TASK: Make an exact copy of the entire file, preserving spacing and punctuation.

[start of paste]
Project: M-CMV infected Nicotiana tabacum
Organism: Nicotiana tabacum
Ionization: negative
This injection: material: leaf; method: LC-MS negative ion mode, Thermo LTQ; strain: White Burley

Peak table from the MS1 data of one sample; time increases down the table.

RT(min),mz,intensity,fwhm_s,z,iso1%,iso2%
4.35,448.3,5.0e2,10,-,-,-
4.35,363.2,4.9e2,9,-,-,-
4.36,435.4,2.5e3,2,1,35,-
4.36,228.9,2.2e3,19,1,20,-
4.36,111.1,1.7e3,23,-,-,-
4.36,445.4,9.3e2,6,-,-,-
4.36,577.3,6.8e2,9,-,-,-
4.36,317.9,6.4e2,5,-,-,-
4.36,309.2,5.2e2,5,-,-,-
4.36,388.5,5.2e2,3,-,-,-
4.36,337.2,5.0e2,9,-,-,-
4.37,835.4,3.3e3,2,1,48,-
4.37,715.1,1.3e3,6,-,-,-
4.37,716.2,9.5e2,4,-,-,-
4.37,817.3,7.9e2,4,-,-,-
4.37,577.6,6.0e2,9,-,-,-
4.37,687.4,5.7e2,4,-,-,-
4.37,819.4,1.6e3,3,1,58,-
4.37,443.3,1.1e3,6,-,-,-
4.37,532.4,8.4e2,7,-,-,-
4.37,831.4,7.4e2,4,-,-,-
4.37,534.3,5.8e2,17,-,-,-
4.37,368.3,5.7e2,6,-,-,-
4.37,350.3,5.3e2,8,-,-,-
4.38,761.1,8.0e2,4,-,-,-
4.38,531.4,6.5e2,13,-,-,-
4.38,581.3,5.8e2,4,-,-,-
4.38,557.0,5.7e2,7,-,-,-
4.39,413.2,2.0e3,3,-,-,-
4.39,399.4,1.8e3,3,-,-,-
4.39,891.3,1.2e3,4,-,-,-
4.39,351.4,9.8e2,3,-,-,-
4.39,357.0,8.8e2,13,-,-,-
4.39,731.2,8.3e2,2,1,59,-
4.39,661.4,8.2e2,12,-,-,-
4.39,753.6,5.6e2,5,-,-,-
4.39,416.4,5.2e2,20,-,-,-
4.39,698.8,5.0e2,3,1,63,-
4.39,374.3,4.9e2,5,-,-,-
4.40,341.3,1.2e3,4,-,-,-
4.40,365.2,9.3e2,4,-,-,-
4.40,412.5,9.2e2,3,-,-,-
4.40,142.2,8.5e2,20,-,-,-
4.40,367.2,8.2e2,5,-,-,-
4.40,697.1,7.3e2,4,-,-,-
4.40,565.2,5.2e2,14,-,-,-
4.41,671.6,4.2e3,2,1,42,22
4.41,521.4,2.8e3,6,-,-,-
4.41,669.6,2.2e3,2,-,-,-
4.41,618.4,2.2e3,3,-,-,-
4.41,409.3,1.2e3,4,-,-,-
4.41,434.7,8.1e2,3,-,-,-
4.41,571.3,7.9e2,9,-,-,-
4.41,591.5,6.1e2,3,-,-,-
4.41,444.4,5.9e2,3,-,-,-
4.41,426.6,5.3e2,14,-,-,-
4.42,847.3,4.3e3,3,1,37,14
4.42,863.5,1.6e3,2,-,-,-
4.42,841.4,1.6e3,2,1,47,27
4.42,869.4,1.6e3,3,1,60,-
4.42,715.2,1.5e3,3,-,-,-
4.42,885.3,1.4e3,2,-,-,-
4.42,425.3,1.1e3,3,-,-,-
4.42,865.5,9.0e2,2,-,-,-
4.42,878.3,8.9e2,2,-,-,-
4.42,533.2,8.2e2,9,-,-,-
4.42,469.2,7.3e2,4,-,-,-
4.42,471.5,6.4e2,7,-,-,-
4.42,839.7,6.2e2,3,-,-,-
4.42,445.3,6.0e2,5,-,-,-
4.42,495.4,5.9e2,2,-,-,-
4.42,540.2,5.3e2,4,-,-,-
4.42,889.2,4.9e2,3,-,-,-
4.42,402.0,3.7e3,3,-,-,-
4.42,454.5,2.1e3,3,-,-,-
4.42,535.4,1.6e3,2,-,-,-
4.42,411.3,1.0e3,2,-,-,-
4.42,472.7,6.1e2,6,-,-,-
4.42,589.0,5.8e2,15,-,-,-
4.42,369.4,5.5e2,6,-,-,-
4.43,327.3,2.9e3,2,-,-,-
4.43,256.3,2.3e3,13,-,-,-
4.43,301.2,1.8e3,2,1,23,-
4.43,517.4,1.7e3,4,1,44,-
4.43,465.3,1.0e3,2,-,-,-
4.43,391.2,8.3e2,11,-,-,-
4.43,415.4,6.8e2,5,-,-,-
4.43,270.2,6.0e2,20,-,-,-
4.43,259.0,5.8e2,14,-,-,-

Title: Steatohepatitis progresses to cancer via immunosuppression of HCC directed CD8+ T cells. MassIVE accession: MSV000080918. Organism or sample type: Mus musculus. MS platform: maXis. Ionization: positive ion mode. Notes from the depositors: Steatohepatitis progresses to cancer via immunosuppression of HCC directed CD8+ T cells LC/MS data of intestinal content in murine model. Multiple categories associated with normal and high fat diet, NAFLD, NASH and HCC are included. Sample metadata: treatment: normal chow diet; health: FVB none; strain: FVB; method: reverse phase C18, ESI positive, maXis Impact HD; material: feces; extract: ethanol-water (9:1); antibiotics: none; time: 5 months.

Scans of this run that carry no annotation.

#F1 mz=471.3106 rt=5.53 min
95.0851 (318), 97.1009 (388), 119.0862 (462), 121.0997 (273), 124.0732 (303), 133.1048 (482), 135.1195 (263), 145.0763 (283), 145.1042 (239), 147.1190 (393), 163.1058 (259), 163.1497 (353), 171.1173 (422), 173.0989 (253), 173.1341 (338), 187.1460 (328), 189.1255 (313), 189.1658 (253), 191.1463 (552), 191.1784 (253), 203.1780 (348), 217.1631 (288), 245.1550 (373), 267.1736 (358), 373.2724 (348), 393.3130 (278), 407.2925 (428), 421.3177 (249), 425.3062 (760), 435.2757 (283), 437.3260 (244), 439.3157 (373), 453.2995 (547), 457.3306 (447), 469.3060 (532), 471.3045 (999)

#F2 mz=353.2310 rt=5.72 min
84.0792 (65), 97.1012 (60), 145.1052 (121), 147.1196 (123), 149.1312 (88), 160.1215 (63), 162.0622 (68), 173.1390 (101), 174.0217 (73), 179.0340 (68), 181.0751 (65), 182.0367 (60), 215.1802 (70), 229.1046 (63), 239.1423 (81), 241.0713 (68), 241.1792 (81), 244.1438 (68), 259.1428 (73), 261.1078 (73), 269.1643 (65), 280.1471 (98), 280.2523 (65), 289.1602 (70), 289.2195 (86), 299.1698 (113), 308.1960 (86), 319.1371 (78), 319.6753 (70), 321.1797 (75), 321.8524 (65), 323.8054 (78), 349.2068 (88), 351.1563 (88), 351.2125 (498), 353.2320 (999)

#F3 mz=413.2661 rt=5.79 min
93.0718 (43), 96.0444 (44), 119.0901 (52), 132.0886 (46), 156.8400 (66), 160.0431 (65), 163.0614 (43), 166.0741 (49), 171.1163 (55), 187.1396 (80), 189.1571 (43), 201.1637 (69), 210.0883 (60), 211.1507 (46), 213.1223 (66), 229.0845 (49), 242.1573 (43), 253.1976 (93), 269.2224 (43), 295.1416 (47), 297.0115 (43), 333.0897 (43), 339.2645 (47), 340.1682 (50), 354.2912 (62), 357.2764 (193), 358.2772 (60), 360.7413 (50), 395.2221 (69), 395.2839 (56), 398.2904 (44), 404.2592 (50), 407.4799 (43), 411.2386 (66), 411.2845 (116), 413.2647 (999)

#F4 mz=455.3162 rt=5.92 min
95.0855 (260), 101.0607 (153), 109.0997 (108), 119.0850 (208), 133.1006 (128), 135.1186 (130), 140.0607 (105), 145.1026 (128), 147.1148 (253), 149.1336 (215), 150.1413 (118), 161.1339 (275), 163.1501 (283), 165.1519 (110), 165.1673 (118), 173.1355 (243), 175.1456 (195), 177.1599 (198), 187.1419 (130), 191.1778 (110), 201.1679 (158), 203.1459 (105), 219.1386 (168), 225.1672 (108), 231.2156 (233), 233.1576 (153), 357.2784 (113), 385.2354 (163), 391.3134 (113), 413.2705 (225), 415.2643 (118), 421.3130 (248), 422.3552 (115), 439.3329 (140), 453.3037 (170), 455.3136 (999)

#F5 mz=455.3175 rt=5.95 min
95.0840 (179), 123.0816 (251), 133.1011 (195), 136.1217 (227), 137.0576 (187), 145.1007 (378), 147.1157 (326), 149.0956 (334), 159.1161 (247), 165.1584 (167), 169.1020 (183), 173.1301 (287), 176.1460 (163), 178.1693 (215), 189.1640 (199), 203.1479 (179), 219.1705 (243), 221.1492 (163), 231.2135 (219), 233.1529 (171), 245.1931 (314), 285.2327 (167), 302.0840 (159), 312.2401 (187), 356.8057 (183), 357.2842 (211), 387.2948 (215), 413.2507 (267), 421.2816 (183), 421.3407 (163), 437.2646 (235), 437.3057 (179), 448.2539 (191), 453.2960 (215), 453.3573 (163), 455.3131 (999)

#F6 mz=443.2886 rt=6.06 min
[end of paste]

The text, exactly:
Project: M-CMV infected Nicotiana tabacum
Organism: Nicotiana tabacum
Ionization: negative
This injection: material: leaf; method: LC-MS negative ion mode, Thermo LTQ; strain: White Burley

Peak table from the MS1 data of one sample; time increases down the table.

RT(min),mz,intensity,fwhm_s,z,iso1%,iso2%
4.35,448.3,5.0e2,10,-,-,-
4.35,363.2,4.9e2,9,-,-,-
4.36,435.4,2.5e3,2,1,35,-
4.36,228.9,2.2e3,19,1,20,-
4.36,111.1,1.7e3,23,-,-,-
4.36,445.4,9.3e2,6,-,-,-
4.36,577.3,6.8e2,9,-,-,-
4.36,317.9,6.4e2,5,-,-,-
4.36,309.2,5.2e2,5,-,-,-
4.36,388.5,5.2e2,3,-,-,-
4.36,337.2,5.0e2,9,-,-,-
4.37,835.4,3.3e3,2,1,48,-
4.37,715.1,1.3e3,6,-,-,-
4.37,716.2,9.5e2,4,-,-,-
4.37,817.3,7.9e2,4,-,-,-
4.37,577.6,6.0e2,9,-,-,-
4.37,687.4,5.7e2,4,-,-,-
4.37,819.4,1.6e3,3,1,58,-
4.37,443.3,1.1e3,6,-,-,-
4.37,532.4,8.4e2,7,-,-,-
4.37,831.4,7.4e2,4,-,-,-
4.37,534.3,5.8e2,17,-,-,-
4.37,368.3,5.7e2,6,-,-,-
4.37,350.3,5.3e2,8,-,-,-
4.38,761.1,8.0e2,4,-,-,-
4.38,531.4,6.5e2,13,-,-,-
4.38,581.3,5.8e2,4,-,-,-
4.38,557.0,5.7e2,7,-,-,-
4.39,413.2,2.0e3,3,-,-,-
4.39,399.4,1.8e3,3,-,-,-
4.39,891.3,1.2e3,4,-,-,-
4.39,351.4,9.8e2,3,-,-,-
4.39,357.0,8.8e2,13,-,-,-
4.39,731.2,8.3e2,2,1,59,-
4.39,661.4,8.2e2,12,-,-,-
4.39,753.6,5.6e2,5,-,-,-
4.39,416.4,5.2e2,20,-,-,-
4.39,698.8,5.0e2,3,1,63,-
4.39,374.3,4.9e2,5,-,-,-
4.40,341.3,1.2e3,4,-,-,-
4.40,365.2,9.3e2,4,-,-,-
4.40,412.5,9.2e2,3,-,-,-
4.40,142.2,8.5e2,20,-,-,-
4.40,367.2,8.2e2,5,-,-,-
4.40,697.1,7.3e2,4,-,-,-
4.40,565.2,5.2e2,14,-,-,-
4.41,671.6,4.2e3,2,1,42,22
4.41,521.4,2.8e3,6,-,-,-
4.41,669.6,2.2e3,2,-,-,-
4.41,618.4,2.2e3,3,-,-,-
4.41,409.3,1.2e3,4,-,-,-
4.41,434.7,8.1e2,3,-,-,-
4.41,571.3,7.9e2,9,-,-,-
4.41,591.5,6.1e2,3,-,-,-
4.41,444.4,5.9e2,3,-,-,-
4.41,426.6,5.3e2,14,-,-,-
4.42,847.3,4.3e3,3,1,37,14
4.42,863.5,1.6e3,2,-,-,-
4.42,841.4,1.6e3,2,1,47,27
4.42,869.4,1.6e3,3,1,60,-
4.42,715.2,1.5e3,3,-,-,-
4.42,885.3,1.4e3,2,-,-,-
4.42,425.3,1.1e3,3,-,-,-
4.42,865.5,9.0e2,2,-,-,-
4.42,878.3,8.9e2,2,-,-,-
4.42,533.2,8.2e2,9,-,-,-
4.42,469.2,7.3e2,4,-,-,-
4.42,471.5,6.4e2,7,-,-,-
4.42,839.7,6.2e2,3,-,-,-
4.42,445.3,6.0e2,5,-,-,-
4.42,495.4,5.9e2,2,-,-,-
4.42,540.2,5.3e2,4,-,-,-
4.42,889.2,4.9e2,3,-,-,-
4.42,402.0,3.7e3,3,-,-,-
4.42,454.5,2.1e3,3,-,-,-
4.42,535.4,1.6e3,2,-,-,-
4.42,411.3,1.0e3,2,-,-,-
4.42,472.7,6.1e2,6,-,-,-
4.42,589.0,5.8e2,15,-,-,-
4.42,369.4,5.5e2,6,-,-,-
4.43,327.3,2.9e3,2,-,-,-
4.43,256.3,2.3e3,13,-,-,-
4.43,301.2,1.8e3,2,1,23,-
4.43,517.4,1.7e3,4,1,44,-
4.43,465.3,1.0e3,2,-,-,-
4.43,391.2,8.3e2,11,-,-,-
4.43,415.4,6.8e2,5,-,-,-
4.43,270.2,6.0e2,20,-,-,-
4.43,259.0,5.8e2,14,-,-,-

Title: Steatohepatitis progresses to cancer via immunosuppression of HCC directed CD8+ T cells. MassIVE accession: MSV000080918. Organism or sample type: Mus musculus. MS platform: maXis. Ionization: positive ion mode. Notes from the depositors: Steatohepatitis progresses to cancer via immunosuppression of HCC directed CD8+ T cells LC/MS data of intestinal content in murine model. Multiple categories associated with normal and high fat diet, NAFLD, NASH and HCC are included. Sample metadata: treatment: normal chow diet; health: FVB none; strain: FVB; method: reverse phase C18, ESI positive, maXis Impact HD; material: feces; extract: ethanol-water (9:1); antibiotics: none; time: 5 months.

Scans of this run that carry no annotation.

#F1 mz=471.3106 rt=5.53 min
95.0851 (318), 97.1009 (388), 119.0862 (462), 121.0997 (273), 124.0732 (303), 133.1048 (482), 135.1195 (263), 145.0763 (283), 145.1042 (239), 147.1190 (393), 163.1058 (259), 163.1497 (353), 171.1173 (422), 173.0989 (253), 173.1341 (338), 187.1460 (328), 189.1255 (313), 189.1658 (253), 191.1463 (552), 191.1784 (253), 203.1780 (348), 217.1631 (288), 245.1550 (373), 267.1736 (358), 373.2724 (348), 393.3130 (278), 407.2925 (428), 421.3177 (249), 425.3062 (760), 435.2757 (283), 437.3260 (244), 439.3157 (373), 453.2995 (547), 457.3306 (447), 469.3060 (532), 471.3045 (999)

#F2 mz=353.2310 rt=5.72 min
84.0792 (65), 97.1012 (60), 145.1052 (121), 147.1196 (123), 149.1312 (88), 160.1215 (63), 162.0622 (68), 173.1390 (101), 174.0217 (73), 179.0340 (68), 181.0751 (65), 182.0367 (60), 215.1802 (70), 229.1046 (63), 239.1423 (81), 241.0713 (68), 241.1792 (81), 244.1438 (68), 259.1428 (73), 261.1078 (73), 269.1643 (65), 280.1471 (98), 280.2523 (65), 289.1602 (70), 289.2195 (86), 299.1698 (113), 308.1960 (86), 319.1371 (78), 319.6753 (70), 321.1797 (75), 321.8524 (65), 323.8054 (78), 349.2068 (88), 351.1563 (88), 351.2125 (498), 353.2320 (999)

#F3 mz=413.2661 rt=5.79 min
93.0718 (43), 96.0444 (44), 119.0901 (52), 132.0886 (46), 156.8400 (66), 160.0431 (65), 163.0614 (43), 166.0741 (49), 171.1163 (55), 187.1396 (80), 189.1571 (43), 201.1637 (69), 210.0883 (60), 211.1507 (46), 213.1223 (66), 229.0845 (49), 242.1573 (43), 253.1976 (93), 269.2224 (43), 295.1416 (47), 297.0115 (43), 333.0897 (43), 339.2645 (47), 340.1682 (50), 354.2912 (62), 357.2764 (193), 358.2772 (60), 360.7413 (50), 395.2221 (69), 395.2839 (56), 398.2904 (44), 404.2592 (50), 407.4799 (43), 411.2386 (66), 411.2845 (116), 413.2647 (999)

#F4 mz=455.3162 rt=5.92 min
95.0855 (260), 101.0607 (153), 109.0997 (108), 119.0850 (208), 133.1006 (128), 135.1186 (130), 140.0607 (105), 145.1026 (128), 147.1148 (253), 149.1336 (215), 150.1413 (118), 161.1339 (275), 163.1501 (283), 165.1519 (110), 165.1673 (118), 173.1355 (243), 175.1456 (195), 177.1599 (198), 187.1419 (130), 191.1778 (110), 201.1679 (158), 203.1459 (105), 219.1386 (168), 225.1672 (108), 231.2156 (233), 233.1576 (153), 357.2784 (113), 385.2354 (163), 391.3134 (113), 413.2705 (225), 415.2643 (118), 421.3130 (248), 422.3552 (115), 439.3329 (140), 453.3037 (170), 455.3136 (999)

#F5 mz=455.3175 rt=5.95 min
95.0840 (179), 123.0816 (251), 133.1011 (195), 136.1217 (227), 137.0576 (187), 145.1007 (378), 147.1157 (326), 149.0956 (334), 159.1161 (247), 165.1584 (167), 169.1020 (183), 173.1301 (287), 176.1460 (163), 178.1693 (215), 189.1640 (199), 203.1479 (179), 219.1705 (243), 221.1492 (163), 231.2135 (219), 233.1529 (171), 245.1931 (314), 285.2327 (167), 302.0840 (159), 312.2401 (187), 356.8057 (183), 357.2842 (211), 387.2948 (215), 413.2507 (267), 421.2816 (183), 421.3407 (163), 437.2646 (235), 437.3057 (179), 448.2539 (191), 453.2960 (215), 453.3573 (163), 455.3131 (999)

#F6 mz=443.2886 rt=6.06 min